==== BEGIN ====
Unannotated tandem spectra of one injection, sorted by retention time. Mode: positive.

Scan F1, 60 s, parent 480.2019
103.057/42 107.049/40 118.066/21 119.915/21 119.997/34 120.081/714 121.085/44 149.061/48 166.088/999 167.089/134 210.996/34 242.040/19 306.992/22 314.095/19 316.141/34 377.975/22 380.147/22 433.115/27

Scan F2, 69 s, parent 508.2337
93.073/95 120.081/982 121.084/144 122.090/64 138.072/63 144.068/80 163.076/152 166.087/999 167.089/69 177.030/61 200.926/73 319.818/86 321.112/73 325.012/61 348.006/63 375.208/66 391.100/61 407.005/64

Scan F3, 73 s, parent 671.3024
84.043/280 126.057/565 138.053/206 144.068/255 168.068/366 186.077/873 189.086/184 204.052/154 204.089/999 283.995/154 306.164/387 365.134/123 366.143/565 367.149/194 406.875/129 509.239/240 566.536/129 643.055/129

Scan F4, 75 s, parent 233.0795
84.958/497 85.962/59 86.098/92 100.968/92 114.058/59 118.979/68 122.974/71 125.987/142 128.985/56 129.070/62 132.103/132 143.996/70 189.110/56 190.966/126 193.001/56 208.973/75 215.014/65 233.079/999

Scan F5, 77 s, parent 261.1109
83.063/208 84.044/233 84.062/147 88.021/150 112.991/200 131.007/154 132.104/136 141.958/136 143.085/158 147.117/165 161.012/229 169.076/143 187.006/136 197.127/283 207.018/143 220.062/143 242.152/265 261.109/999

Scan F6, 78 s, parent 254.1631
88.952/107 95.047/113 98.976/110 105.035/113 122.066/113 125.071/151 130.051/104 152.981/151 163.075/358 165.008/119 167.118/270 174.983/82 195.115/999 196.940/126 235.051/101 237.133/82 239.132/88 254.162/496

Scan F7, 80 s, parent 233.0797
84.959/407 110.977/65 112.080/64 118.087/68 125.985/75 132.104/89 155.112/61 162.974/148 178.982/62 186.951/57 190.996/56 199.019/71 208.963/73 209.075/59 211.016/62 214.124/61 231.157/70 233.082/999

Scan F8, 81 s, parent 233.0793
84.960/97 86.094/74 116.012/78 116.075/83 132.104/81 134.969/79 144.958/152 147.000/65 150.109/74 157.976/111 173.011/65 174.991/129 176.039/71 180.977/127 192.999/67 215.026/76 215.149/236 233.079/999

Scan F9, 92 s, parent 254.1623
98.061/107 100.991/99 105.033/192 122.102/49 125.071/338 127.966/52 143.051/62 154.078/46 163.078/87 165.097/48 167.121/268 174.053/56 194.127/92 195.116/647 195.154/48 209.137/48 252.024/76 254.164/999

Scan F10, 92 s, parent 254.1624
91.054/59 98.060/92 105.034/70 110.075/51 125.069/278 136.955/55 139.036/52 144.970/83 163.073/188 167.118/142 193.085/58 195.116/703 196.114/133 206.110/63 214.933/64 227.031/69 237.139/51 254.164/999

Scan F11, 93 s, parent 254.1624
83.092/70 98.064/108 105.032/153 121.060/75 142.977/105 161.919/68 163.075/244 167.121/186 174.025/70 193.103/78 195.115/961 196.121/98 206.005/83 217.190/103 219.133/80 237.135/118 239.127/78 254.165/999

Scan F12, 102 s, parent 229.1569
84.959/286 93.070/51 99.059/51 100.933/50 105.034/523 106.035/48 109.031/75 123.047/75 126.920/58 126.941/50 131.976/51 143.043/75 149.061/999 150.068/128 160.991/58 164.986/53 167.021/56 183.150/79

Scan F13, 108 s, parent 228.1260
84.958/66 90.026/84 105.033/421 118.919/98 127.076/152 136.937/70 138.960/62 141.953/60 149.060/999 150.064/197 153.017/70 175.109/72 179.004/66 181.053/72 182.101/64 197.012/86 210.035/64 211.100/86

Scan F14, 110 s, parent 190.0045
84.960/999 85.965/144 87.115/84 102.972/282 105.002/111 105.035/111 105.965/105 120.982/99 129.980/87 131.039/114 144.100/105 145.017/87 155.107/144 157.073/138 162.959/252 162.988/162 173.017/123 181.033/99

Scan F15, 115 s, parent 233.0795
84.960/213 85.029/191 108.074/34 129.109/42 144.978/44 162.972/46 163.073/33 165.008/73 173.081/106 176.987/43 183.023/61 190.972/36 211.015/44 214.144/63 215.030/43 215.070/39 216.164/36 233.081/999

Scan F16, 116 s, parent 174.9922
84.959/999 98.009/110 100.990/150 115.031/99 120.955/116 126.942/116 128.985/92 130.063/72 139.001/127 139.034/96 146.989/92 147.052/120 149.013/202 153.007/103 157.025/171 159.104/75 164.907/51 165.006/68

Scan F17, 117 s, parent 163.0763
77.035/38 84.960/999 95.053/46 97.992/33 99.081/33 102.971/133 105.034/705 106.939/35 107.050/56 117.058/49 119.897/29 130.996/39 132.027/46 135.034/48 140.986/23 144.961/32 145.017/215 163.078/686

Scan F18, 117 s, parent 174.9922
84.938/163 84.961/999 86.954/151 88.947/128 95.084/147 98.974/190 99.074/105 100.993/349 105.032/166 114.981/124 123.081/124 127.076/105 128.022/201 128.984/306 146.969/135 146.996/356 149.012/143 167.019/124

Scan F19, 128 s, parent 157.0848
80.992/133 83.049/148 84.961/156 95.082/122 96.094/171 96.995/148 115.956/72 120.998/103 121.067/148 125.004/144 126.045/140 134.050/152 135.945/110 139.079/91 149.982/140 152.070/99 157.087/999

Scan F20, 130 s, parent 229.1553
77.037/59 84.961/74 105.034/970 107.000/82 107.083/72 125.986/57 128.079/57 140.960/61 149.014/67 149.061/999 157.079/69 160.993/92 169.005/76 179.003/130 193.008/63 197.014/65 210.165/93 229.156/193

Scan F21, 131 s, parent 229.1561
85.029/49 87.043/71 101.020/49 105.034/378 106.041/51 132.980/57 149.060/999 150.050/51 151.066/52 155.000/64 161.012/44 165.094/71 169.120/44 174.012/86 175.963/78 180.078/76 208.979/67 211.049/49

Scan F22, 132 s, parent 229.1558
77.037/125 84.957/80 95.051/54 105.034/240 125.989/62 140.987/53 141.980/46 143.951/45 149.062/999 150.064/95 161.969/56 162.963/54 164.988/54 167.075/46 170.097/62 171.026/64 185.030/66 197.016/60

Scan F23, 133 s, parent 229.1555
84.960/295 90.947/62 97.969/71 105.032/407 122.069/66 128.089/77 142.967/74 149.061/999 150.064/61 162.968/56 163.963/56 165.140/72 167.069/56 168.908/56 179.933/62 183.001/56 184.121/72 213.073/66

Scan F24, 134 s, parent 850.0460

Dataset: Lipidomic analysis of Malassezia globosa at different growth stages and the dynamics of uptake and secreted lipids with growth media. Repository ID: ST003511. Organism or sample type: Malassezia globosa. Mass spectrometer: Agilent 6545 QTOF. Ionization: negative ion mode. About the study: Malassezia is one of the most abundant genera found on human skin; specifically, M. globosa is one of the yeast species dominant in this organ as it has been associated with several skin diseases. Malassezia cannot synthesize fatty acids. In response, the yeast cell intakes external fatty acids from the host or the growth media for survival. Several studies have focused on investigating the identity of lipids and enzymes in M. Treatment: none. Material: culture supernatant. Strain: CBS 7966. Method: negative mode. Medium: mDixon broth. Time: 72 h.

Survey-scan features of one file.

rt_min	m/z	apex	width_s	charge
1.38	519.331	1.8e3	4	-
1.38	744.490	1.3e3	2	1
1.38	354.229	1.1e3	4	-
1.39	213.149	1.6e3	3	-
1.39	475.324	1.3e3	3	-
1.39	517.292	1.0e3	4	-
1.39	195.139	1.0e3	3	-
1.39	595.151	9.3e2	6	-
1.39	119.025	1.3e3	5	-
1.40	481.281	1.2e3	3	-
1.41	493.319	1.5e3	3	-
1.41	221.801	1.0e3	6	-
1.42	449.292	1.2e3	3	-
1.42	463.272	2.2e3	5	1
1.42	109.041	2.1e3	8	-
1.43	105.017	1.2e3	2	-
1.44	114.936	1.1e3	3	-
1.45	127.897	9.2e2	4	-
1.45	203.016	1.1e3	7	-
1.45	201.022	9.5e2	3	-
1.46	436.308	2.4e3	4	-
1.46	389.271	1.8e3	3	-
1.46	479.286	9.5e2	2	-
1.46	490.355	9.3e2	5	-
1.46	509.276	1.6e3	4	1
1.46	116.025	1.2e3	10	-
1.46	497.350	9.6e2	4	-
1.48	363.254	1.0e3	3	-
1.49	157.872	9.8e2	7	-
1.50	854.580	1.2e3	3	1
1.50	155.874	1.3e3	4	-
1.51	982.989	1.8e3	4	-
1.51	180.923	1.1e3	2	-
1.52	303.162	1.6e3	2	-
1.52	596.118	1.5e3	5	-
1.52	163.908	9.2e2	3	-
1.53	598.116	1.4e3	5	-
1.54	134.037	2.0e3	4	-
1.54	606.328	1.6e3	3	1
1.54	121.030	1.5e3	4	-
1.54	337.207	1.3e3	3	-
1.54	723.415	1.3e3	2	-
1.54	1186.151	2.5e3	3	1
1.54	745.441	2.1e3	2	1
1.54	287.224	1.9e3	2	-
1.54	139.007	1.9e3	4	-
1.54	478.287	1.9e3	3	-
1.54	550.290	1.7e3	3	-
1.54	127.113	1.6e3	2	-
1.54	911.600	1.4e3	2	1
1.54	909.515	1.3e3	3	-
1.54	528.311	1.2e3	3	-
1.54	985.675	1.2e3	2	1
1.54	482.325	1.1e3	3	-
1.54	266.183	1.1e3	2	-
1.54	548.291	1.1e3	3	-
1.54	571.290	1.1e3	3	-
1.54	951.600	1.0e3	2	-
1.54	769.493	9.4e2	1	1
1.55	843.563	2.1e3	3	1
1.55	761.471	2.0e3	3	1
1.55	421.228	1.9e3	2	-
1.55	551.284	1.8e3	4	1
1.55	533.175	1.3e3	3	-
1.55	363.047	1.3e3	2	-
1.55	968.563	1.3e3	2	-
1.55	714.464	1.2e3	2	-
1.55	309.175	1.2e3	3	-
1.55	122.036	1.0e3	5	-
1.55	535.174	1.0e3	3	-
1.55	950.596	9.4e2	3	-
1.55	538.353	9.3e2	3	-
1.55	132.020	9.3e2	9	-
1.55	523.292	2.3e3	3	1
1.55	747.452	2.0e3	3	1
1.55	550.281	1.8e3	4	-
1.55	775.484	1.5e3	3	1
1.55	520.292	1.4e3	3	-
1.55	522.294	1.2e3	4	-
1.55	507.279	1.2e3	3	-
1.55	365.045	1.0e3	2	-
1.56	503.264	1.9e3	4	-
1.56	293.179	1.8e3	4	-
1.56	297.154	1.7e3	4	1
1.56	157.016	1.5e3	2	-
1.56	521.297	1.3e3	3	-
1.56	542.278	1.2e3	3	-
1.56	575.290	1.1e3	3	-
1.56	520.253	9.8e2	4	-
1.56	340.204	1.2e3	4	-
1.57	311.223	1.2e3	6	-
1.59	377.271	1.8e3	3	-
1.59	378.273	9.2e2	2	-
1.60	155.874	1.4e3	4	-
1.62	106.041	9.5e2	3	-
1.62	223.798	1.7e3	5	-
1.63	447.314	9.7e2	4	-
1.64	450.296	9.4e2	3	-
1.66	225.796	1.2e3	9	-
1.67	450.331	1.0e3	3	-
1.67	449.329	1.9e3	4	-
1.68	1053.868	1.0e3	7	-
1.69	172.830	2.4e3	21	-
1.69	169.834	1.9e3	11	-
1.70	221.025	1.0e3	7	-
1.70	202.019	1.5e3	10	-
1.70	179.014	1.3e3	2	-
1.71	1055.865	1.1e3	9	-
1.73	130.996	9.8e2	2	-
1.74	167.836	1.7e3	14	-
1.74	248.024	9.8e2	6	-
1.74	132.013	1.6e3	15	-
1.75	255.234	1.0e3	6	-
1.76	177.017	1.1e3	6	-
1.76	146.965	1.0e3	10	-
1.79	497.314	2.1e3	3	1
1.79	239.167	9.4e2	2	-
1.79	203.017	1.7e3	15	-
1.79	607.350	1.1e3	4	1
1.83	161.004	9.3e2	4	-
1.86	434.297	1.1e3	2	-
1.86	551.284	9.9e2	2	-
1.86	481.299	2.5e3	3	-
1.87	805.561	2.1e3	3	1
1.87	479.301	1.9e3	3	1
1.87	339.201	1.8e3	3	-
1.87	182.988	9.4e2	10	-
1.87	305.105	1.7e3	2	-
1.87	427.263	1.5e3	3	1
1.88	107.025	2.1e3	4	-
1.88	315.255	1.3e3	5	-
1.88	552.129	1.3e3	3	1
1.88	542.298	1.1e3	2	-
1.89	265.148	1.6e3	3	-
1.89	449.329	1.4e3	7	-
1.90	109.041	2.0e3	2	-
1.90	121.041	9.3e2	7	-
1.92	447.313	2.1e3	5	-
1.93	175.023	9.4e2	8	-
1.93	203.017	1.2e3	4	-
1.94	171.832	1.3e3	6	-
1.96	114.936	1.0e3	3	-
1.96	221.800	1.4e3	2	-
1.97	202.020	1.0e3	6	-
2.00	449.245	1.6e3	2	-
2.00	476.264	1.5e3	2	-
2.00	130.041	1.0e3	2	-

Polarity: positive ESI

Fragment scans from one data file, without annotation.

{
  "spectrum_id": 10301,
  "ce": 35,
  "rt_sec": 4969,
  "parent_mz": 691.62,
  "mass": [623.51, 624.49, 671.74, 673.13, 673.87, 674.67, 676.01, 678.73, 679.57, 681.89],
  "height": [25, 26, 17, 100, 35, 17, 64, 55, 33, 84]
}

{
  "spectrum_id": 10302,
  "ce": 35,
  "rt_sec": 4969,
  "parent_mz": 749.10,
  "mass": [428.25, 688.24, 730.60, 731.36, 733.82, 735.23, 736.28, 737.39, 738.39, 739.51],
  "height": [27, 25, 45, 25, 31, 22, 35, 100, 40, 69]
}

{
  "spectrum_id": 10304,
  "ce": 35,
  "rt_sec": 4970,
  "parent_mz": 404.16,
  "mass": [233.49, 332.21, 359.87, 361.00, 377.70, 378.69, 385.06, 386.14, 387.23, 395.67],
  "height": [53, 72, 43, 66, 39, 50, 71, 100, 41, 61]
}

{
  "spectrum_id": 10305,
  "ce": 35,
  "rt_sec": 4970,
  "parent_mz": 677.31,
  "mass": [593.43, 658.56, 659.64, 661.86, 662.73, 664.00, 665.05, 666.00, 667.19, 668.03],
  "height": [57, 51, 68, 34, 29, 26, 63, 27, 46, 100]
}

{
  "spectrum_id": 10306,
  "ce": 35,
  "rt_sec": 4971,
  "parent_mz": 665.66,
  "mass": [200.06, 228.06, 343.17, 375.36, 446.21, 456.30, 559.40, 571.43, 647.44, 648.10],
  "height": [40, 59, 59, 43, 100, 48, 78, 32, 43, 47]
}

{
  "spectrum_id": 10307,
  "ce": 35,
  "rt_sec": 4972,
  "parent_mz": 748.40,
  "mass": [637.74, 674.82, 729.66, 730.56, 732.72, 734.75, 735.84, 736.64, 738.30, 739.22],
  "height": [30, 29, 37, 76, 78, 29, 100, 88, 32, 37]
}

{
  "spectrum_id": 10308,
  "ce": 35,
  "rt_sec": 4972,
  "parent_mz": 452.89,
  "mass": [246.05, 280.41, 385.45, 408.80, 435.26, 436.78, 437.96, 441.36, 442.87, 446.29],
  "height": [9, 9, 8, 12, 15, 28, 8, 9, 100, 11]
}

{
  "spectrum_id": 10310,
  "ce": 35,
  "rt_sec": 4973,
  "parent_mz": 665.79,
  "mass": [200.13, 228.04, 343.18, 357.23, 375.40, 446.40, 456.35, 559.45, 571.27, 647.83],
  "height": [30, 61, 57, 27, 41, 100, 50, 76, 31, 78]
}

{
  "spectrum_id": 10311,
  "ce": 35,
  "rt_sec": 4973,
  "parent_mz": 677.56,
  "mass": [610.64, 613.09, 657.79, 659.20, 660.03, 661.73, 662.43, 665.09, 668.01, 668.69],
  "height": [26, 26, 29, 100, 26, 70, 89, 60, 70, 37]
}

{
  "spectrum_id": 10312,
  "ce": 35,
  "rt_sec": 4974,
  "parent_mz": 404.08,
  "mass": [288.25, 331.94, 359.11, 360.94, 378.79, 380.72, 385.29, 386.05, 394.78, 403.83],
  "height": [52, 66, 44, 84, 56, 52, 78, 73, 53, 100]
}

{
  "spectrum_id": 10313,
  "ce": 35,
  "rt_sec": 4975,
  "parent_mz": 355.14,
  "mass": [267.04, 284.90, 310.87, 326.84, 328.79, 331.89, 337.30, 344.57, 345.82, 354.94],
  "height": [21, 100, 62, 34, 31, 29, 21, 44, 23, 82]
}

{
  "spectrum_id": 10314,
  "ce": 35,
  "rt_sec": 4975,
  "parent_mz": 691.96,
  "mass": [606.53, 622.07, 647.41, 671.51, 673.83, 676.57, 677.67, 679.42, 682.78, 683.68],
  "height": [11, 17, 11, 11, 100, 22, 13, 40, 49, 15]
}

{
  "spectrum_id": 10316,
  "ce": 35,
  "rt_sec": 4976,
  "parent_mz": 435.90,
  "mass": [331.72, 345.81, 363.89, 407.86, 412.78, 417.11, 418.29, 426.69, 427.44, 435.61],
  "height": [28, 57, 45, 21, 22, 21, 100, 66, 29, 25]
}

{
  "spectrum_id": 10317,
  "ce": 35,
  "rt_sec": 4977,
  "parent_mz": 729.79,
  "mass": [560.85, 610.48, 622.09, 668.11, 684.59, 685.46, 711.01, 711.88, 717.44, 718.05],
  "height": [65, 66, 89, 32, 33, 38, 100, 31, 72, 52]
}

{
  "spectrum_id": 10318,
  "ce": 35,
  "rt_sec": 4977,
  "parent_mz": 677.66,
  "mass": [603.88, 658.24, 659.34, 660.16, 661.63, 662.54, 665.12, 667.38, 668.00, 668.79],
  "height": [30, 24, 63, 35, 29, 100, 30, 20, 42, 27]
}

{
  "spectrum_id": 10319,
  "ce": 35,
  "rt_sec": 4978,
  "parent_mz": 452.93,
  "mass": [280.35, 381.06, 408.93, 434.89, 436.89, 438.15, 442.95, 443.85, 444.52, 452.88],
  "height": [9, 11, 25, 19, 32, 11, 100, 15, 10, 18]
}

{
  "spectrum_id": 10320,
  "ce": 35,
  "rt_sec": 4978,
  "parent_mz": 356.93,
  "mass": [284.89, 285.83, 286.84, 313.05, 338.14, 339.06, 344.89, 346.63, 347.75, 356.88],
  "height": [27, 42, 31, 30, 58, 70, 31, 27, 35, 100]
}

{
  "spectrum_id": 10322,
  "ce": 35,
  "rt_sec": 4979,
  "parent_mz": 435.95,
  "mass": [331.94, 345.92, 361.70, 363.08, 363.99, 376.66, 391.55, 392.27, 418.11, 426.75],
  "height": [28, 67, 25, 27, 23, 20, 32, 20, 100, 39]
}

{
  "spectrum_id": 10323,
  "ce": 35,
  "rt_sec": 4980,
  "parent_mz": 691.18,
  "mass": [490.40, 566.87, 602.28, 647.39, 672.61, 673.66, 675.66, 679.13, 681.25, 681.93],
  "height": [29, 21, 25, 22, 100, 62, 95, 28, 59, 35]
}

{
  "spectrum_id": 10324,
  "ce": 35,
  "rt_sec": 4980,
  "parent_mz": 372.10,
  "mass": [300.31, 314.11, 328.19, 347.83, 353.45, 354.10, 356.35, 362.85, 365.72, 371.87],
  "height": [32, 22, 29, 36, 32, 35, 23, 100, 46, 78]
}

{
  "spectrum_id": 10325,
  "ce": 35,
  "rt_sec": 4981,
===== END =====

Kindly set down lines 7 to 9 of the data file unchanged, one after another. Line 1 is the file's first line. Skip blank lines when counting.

84.043/280 126.057/565 138.053/206 144.068/255 168.068/366 186.077/873 189.086/184 204.052/154 204.089/999 283.995/154 306.164/387 365.134/123 366.143/565 367.149/194 406.875/129 509.239/240 566.536/129 643.055/129

Scan F4, 75 s, parent 233.0795
84.958/497 85.962/59 86.098/92 100.968/92 114.058/59 118.979/68 122.974/71 125.987/142 128.985/56 129.070/62 132.103/132 143.996/70 189.110/56 190.966/126 193.001/56 208.973/75 215.014/65 233.079/999